Building a Docker-Jenkins CI/CD Pipeline for a Python App (Part 1)

Deploy a Python app using a CI/CD pipeline

Introduction

In this article, we will look at how we can deploy an app using a CI/CD pipeline involving git, GitHub, Jenkins, Docker and DockerHub. The basic premise is that when a code update is pushed to git, it will get updated on GitHub. Jenkins will then pull this update, build the Docker Image from a Dockerfile and Jenkinsfile configuration, push it to Docker Hub as a registry store, and then pull it and run it as a container to deploy our app.

Prerequisites

  1. We will use a Python app for this tutorial. The sample app will be included in the GitHub repo.
  2. GitHub account to sync our local repo and connect with Jenkins.
  3. Docker Hub account. If you do not already have one, you can create it at hub.docker.com

Installing/Updating Java

First we will check if Java is installed and what version is it.

java -version

Java Not Installed

As you can see, it shows Java is not installed.

Since Jenkins will require Java 11, we will go ahead install it using the official documentation of Jenkins.

sudo apt-get install -y openjdk-11-jre

Java Install

Once the installation is complete, you can now check and verify the java version again.

java -version

Java Installed

As we can see, Java is now successfully installed with version 11.0.17.

Now, let’s install Git.

Installing Git

Git will help us in maintaining and versioning our code in an efficient manner.

First let us check if Git is already available in our system or not.

git --version

Git Version

As we can see, Git was already installed on the system with the version 2.17.1. If you still do not have it installed, you can install it using this command:

sudo apt-get install -y git

Configuring Git (Local Repo)

Let’s first create a folder for our project. We will be working inside this folder throughout the tutorial.

mkdir pythonapp

We will initialize our local Git repository inside this folder.

cd pythonapp

But before we initialize our local repository, we need to make some changes to the default Git configuration.

git config --global init.defaultBranch main

By default, Git uses ‘master’ as the default branch. However, GitHub and most developers like to use ‘main’ as the default branch.

Further, we will also configure our name and email ID for Git.

git config --global user.name "your_name"
git config --global user.email "[email protected]"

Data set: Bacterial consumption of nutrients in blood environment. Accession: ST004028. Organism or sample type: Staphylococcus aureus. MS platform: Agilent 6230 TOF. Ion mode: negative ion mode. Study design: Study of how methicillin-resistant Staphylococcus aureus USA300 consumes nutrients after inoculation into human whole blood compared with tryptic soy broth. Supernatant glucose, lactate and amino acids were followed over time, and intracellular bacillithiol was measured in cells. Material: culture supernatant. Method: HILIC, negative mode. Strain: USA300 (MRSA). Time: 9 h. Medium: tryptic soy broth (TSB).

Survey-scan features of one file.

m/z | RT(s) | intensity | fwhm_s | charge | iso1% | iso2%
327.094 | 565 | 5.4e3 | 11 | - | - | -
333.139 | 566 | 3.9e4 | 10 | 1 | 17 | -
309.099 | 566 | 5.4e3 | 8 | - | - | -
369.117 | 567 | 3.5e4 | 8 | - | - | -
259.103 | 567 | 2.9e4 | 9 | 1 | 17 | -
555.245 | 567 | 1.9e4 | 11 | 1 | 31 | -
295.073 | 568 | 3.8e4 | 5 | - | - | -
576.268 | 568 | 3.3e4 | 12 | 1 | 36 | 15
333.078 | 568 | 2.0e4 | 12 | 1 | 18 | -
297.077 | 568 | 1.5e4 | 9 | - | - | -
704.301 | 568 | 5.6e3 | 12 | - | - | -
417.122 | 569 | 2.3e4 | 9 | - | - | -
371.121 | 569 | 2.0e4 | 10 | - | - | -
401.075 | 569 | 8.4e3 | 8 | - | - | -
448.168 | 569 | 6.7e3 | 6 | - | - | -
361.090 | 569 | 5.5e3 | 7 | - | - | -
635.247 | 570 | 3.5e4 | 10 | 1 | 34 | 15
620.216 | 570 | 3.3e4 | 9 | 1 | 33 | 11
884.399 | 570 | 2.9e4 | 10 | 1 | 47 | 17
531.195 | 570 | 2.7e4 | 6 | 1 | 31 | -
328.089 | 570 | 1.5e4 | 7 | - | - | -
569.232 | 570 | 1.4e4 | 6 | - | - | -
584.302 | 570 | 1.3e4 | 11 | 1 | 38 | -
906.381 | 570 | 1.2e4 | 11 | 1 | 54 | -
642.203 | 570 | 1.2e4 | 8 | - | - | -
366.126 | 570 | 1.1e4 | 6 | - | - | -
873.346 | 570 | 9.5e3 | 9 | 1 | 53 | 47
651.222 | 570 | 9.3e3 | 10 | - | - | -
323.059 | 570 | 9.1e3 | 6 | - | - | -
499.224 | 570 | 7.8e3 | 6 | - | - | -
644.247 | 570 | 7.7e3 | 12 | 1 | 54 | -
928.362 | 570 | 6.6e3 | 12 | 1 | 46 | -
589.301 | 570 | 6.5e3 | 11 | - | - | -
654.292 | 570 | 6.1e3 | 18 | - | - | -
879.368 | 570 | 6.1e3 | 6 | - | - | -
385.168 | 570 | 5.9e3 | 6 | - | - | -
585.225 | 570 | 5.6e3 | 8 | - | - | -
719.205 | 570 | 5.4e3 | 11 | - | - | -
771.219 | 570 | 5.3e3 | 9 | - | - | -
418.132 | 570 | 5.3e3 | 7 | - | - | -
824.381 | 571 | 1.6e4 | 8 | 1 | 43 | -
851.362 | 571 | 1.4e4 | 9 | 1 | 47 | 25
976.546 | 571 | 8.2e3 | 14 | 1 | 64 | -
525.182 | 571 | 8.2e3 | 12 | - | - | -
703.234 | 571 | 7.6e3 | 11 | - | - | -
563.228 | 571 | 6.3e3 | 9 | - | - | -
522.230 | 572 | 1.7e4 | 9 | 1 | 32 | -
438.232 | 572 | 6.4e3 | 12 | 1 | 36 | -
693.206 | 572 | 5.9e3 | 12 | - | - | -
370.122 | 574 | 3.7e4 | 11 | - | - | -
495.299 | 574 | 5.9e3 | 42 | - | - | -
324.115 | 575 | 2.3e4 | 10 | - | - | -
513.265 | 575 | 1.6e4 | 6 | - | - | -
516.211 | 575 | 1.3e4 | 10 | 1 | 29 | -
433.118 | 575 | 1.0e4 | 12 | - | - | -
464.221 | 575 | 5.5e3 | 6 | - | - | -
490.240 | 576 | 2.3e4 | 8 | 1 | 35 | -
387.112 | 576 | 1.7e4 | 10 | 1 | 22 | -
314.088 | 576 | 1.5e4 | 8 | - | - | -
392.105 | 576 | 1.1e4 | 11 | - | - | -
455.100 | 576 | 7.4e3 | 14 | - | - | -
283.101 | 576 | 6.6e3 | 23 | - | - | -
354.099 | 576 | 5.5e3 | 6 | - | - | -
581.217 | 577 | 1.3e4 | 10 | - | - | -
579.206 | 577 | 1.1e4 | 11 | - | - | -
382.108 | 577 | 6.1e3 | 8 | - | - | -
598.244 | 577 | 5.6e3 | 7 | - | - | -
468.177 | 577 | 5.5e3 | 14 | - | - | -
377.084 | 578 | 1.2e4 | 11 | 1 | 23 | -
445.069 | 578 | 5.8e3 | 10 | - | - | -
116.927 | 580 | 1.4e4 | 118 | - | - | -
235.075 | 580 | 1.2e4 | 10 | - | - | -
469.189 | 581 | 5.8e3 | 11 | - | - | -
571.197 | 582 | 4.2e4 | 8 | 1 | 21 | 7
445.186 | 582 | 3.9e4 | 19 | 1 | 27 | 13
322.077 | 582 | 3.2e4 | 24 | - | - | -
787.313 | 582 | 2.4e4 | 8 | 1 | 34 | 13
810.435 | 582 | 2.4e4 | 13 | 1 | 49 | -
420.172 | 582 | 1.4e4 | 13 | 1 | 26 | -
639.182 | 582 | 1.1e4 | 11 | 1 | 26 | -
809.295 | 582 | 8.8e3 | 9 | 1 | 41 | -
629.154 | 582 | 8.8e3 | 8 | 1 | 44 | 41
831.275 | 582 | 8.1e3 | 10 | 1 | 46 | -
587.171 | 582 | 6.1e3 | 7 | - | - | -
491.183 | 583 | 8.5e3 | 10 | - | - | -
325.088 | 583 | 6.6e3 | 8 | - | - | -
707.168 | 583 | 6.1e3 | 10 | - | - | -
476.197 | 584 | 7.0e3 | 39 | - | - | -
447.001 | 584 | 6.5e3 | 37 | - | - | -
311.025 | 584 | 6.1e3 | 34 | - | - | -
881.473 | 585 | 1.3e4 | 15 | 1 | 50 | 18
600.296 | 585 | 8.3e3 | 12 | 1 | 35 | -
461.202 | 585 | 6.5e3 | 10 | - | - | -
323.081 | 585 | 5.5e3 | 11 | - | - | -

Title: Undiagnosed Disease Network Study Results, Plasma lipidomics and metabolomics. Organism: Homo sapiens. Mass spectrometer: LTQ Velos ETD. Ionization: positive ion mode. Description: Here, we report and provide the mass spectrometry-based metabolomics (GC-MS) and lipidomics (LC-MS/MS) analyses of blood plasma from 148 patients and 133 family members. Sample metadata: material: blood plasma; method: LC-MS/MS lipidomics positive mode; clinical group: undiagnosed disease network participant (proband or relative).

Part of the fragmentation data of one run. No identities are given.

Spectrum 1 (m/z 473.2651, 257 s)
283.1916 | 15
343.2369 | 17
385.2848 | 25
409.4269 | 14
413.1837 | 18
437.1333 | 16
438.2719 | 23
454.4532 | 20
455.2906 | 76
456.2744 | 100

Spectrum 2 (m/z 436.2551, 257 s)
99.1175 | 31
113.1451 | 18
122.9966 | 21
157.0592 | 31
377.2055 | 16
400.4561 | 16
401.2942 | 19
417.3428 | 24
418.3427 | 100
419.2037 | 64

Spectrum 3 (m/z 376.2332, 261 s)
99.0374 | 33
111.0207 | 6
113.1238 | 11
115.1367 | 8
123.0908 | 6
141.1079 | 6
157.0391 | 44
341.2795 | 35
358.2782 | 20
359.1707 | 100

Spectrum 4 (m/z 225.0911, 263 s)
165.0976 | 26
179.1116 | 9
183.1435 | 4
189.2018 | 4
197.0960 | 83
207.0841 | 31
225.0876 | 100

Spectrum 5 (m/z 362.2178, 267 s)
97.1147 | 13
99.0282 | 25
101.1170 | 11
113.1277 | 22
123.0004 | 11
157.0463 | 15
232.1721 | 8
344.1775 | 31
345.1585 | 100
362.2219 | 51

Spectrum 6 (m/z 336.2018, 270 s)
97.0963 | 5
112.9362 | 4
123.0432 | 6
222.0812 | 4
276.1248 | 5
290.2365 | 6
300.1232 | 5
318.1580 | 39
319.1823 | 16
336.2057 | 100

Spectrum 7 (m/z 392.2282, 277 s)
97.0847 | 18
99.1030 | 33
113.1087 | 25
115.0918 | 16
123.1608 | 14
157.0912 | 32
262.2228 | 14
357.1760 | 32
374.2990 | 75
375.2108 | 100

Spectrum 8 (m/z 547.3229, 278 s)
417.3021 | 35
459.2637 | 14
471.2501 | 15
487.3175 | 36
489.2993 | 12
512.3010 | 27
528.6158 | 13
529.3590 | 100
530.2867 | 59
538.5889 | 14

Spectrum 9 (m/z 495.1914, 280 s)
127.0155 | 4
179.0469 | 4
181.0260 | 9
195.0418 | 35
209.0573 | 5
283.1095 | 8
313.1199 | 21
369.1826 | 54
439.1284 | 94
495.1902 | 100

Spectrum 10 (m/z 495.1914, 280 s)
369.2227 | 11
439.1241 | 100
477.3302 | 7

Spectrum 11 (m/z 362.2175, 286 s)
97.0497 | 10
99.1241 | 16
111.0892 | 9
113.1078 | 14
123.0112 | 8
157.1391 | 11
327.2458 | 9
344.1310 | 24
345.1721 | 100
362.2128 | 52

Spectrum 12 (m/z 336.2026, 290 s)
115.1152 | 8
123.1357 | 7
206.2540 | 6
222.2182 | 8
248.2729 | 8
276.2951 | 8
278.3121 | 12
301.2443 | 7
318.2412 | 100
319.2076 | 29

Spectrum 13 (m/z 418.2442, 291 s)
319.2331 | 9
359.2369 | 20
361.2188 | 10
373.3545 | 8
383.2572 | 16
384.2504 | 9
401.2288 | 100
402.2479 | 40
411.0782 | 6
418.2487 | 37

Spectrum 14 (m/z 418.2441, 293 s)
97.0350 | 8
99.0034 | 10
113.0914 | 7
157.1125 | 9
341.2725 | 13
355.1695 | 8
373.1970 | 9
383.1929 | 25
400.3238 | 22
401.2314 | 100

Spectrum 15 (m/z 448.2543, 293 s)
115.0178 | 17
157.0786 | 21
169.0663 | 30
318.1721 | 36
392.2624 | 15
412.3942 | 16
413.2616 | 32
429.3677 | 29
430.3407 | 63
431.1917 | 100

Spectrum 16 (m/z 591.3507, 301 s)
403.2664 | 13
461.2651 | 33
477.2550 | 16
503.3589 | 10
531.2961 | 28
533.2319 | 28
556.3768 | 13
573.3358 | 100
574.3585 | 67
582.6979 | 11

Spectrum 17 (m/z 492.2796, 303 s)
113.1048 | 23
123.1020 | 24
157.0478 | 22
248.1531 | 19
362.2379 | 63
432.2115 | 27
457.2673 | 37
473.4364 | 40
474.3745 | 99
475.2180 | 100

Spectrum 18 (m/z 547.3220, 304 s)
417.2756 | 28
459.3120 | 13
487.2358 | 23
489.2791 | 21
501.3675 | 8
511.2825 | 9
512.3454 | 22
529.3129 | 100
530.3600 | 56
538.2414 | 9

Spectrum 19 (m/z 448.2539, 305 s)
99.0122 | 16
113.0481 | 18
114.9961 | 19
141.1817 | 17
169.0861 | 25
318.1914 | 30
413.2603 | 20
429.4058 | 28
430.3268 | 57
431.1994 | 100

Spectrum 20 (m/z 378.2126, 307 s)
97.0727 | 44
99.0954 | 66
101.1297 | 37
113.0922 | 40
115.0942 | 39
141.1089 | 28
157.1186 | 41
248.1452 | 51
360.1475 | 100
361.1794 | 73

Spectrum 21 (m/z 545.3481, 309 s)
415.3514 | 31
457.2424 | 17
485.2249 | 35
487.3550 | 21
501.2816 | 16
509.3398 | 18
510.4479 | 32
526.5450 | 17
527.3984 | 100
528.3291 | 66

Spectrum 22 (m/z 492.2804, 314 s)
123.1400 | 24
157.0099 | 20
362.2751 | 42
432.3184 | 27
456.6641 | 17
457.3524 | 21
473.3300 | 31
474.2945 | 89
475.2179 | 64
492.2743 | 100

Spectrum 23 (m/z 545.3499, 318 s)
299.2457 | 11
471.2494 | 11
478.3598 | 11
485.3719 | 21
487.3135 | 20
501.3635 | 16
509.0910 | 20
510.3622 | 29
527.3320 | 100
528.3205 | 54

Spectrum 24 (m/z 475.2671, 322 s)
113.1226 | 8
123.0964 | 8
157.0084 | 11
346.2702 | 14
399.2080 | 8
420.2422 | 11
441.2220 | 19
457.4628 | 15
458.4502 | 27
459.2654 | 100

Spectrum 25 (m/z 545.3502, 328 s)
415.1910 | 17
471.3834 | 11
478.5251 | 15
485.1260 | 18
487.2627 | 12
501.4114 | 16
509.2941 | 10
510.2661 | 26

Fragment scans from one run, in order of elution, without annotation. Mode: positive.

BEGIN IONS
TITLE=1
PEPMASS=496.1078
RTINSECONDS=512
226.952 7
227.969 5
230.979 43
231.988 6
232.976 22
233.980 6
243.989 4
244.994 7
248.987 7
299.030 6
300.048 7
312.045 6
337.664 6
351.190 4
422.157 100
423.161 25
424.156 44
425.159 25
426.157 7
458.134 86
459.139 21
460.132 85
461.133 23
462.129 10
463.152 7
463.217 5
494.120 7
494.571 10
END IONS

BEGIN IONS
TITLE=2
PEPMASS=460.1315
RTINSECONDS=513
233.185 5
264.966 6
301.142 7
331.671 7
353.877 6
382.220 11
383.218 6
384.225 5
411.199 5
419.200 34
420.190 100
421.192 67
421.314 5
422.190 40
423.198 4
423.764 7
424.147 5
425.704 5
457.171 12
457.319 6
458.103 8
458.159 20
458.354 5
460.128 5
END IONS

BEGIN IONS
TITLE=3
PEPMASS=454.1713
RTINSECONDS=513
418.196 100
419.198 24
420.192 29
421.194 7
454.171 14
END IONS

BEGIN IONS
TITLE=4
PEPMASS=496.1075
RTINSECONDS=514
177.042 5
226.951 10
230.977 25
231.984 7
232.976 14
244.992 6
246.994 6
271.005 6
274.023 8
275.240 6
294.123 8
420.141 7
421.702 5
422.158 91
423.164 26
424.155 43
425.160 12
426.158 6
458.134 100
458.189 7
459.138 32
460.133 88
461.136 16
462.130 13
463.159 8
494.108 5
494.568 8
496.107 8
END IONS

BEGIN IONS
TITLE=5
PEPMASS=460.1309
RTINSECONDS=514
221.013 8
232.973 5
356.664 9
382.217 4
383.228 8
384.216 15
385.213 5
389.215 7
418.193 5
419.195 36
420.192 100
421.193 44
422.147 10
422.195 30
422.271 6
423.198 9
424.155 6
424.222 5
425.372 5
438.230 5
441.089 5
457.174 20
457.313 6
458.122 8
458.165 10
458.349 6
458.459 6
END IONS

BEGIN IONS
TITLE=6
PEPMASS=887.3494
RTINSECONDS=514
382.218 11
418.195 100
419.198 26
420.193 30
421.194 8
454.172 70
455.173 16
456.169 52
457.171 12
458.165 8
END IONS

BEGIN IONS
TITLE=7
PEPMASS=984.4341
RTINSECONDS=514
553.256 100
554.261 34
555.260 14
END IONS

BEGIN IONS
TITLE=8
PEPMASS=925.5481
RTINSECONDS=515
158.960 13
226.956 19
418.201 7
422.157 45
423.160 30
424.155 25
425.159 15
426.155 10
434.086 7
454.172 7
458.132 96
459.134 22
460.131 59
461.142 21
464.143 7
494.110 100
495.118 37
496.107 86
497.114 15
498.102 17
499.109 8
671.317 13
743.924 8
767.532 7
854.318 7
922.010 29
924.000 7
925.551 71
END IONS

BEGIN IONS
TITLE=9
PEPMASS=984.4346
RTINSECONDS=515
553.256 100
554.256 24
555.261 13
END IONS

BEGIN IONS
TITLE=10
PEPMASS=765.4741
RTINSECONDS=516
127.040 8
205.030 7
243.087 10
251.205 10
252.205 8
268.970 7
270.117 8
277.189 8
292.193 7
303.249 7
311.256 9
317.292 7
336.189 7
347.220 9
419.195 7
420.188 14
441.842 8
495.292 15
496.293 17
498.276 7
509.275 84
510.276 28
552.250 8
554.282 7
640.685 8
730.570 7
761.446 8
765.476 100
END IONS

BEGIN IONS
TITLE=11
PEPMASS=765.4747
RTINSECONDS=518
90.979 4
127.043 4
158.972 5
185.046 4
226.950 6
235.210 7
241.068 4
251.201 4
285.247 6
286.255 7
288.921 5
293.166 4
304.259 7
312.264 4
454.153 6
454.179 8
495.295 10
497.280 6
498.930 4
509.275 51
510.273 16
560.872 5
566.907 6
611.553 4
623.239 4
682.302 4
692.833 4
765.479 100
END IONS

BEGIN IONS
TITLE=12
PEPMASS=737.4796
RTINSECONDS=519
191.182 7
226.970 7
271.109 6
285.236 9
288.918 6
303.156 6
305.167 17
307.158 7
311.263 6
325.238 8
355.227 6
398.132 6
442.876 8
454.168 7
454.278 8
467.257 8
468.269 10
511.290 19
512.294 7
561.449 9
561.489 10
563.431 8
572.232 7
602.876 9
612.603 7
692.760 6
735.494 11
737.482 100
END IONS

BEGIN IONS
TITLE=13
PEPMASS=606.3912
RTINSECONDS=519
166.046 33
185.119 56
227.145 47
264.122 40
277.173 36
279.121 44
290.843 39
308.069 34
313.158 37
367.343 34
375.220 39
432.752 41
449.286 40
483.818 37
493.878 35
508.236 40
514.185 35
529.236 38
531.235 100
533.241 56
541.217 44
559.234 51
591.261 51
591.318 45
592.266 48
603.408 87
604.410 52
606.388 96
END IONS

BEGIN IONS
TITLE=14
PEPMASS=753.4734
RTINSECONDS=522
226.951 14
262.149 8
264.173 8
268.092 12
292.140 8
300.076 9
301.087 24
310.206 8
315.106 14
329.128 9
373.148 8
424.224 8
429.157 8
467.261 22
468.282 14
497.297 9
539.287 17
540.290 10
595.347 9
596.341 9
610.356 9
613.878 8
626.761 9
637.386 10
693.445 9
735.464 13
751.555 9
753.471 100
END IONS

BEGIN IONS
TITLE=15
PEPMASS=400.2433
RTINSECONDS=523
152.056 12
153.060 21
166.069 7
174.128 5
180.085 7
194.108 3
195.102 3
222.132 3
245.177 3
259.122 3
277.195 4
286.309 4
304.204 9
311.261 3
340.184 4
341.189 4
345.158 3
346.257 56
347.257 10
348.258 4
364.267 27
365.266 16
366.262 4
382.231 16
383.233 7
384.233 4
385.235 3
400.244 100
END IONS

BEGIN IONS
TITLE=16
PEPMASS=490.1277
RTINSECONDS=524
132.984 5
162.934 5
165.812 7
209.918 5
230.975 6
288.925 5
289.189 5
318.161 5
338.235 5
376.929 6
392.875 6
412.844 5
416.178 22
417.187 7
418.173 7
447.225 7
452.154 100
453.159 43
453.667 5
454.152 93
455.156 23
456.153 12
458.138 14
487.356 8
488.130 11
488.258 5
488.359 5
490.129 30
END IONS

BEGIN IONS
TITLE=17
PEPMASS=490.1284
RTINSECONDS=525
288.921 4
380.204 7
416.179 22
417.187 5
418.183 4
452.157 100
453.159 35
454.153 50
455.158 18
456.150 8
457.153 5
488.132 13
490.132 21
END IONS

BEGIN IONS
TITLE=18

To verify your modifications to the Git configuration, you can use this command:

git config --list

Git Configurations

Now it’s time to initialize our local repository.

git init

Initialising Git

This will create an empty repository in the folder. You can also alternatively create a repository on GitHub first and then clone it to your local system.

Setting up GitHub (Remote Repo)

Our local Git repository is not setup and initialized. We will now create a remote repo on GitHub to sync with local.

Login to your GitHub account and click on your Profile picture. Click on ‘Your Repositories’.

On the page that opens, click on the green ‘New’ button.

Let’s name our repo ‘pythonapp’ to keep it same as our folder name. This is not necessary but it will keep things simpler.

Creating GitHub Repository

Keep the repository as ‘Public’ and click on ‘Create Repository’

Connecting to GitHub

For this tutorial, we will use SSH to connect the local repo to our remote repo. Please note that GitHub has stopped allowing username/password combinations for connections. If you wish to use https instead, you can check out this tutorial to connect using Personal Access Tokens.

First we will create an SSH key in our Ubuntu system.

ssh-keygen

Press ‘enter’ three times without typing anything.

Generating an SSH Keypair

This will create an SSH key in your system. We will use this key in our GitHub account. To access the key, use this command

cat ~/.ssh/id_rsa.pub

Copy the entire key.

On GitHub, go to your repository and click on ‘Settings’.

On the left, in the ‘Security’ section, click on ‘Deploy Keys’.

GitHub SSH Key Addition

Name the key to whatever you wish. Paste the key that you copied from the terminal inside the ‘Key’ box. Be sure to tick the ‘Allow Write Access’ box.

Now click on ‘Add Key’. We now have access to push to our remote repo using SSH.

Now we will add the remote that will allow us to perform operations to the remote repo.

git remote add origin [email protected]:nyukeit/pythonapp.git

To verify your remote

git remote

Verifying our Git Remotes

To verify and connect our configuration, we will do

ssh -T [email protected]

When prompted, type ‘yes’. You should see a message that says ‘You have successfullly authenticated, but GitHub does not provide shell access.‘

GitHub SSH Connection Verifiction

Python App

Let’s create Python app that will display Hello World! in the browser when executed.

Inside your terminal, make sure you are in the project folder. Create a folder named ‘src’ and create a file name ‘helloworld.py’ inside this folder like this:

mkdir src
cd src
sudo nano helloworld.py

Now let’s write a Python script! Inside the nano editor, type this:

from flask import Flask, request
from flask_restful import Resource, Api

app = Flask(__name__)
api = Api(app)

class Greeting (Resource):
    def get(self):
        return 'Hello World!'

api.add_resource(Greeting, '/') # Route_1

if __name__ == '__main__':
    app.run('0.0.0.0','3333')

Press ctrl + x + y to save the file.

Head over to Part 2 where we will go through the installation & configuration of Jenkins, Docker and creating the scripts to finish our pipeline.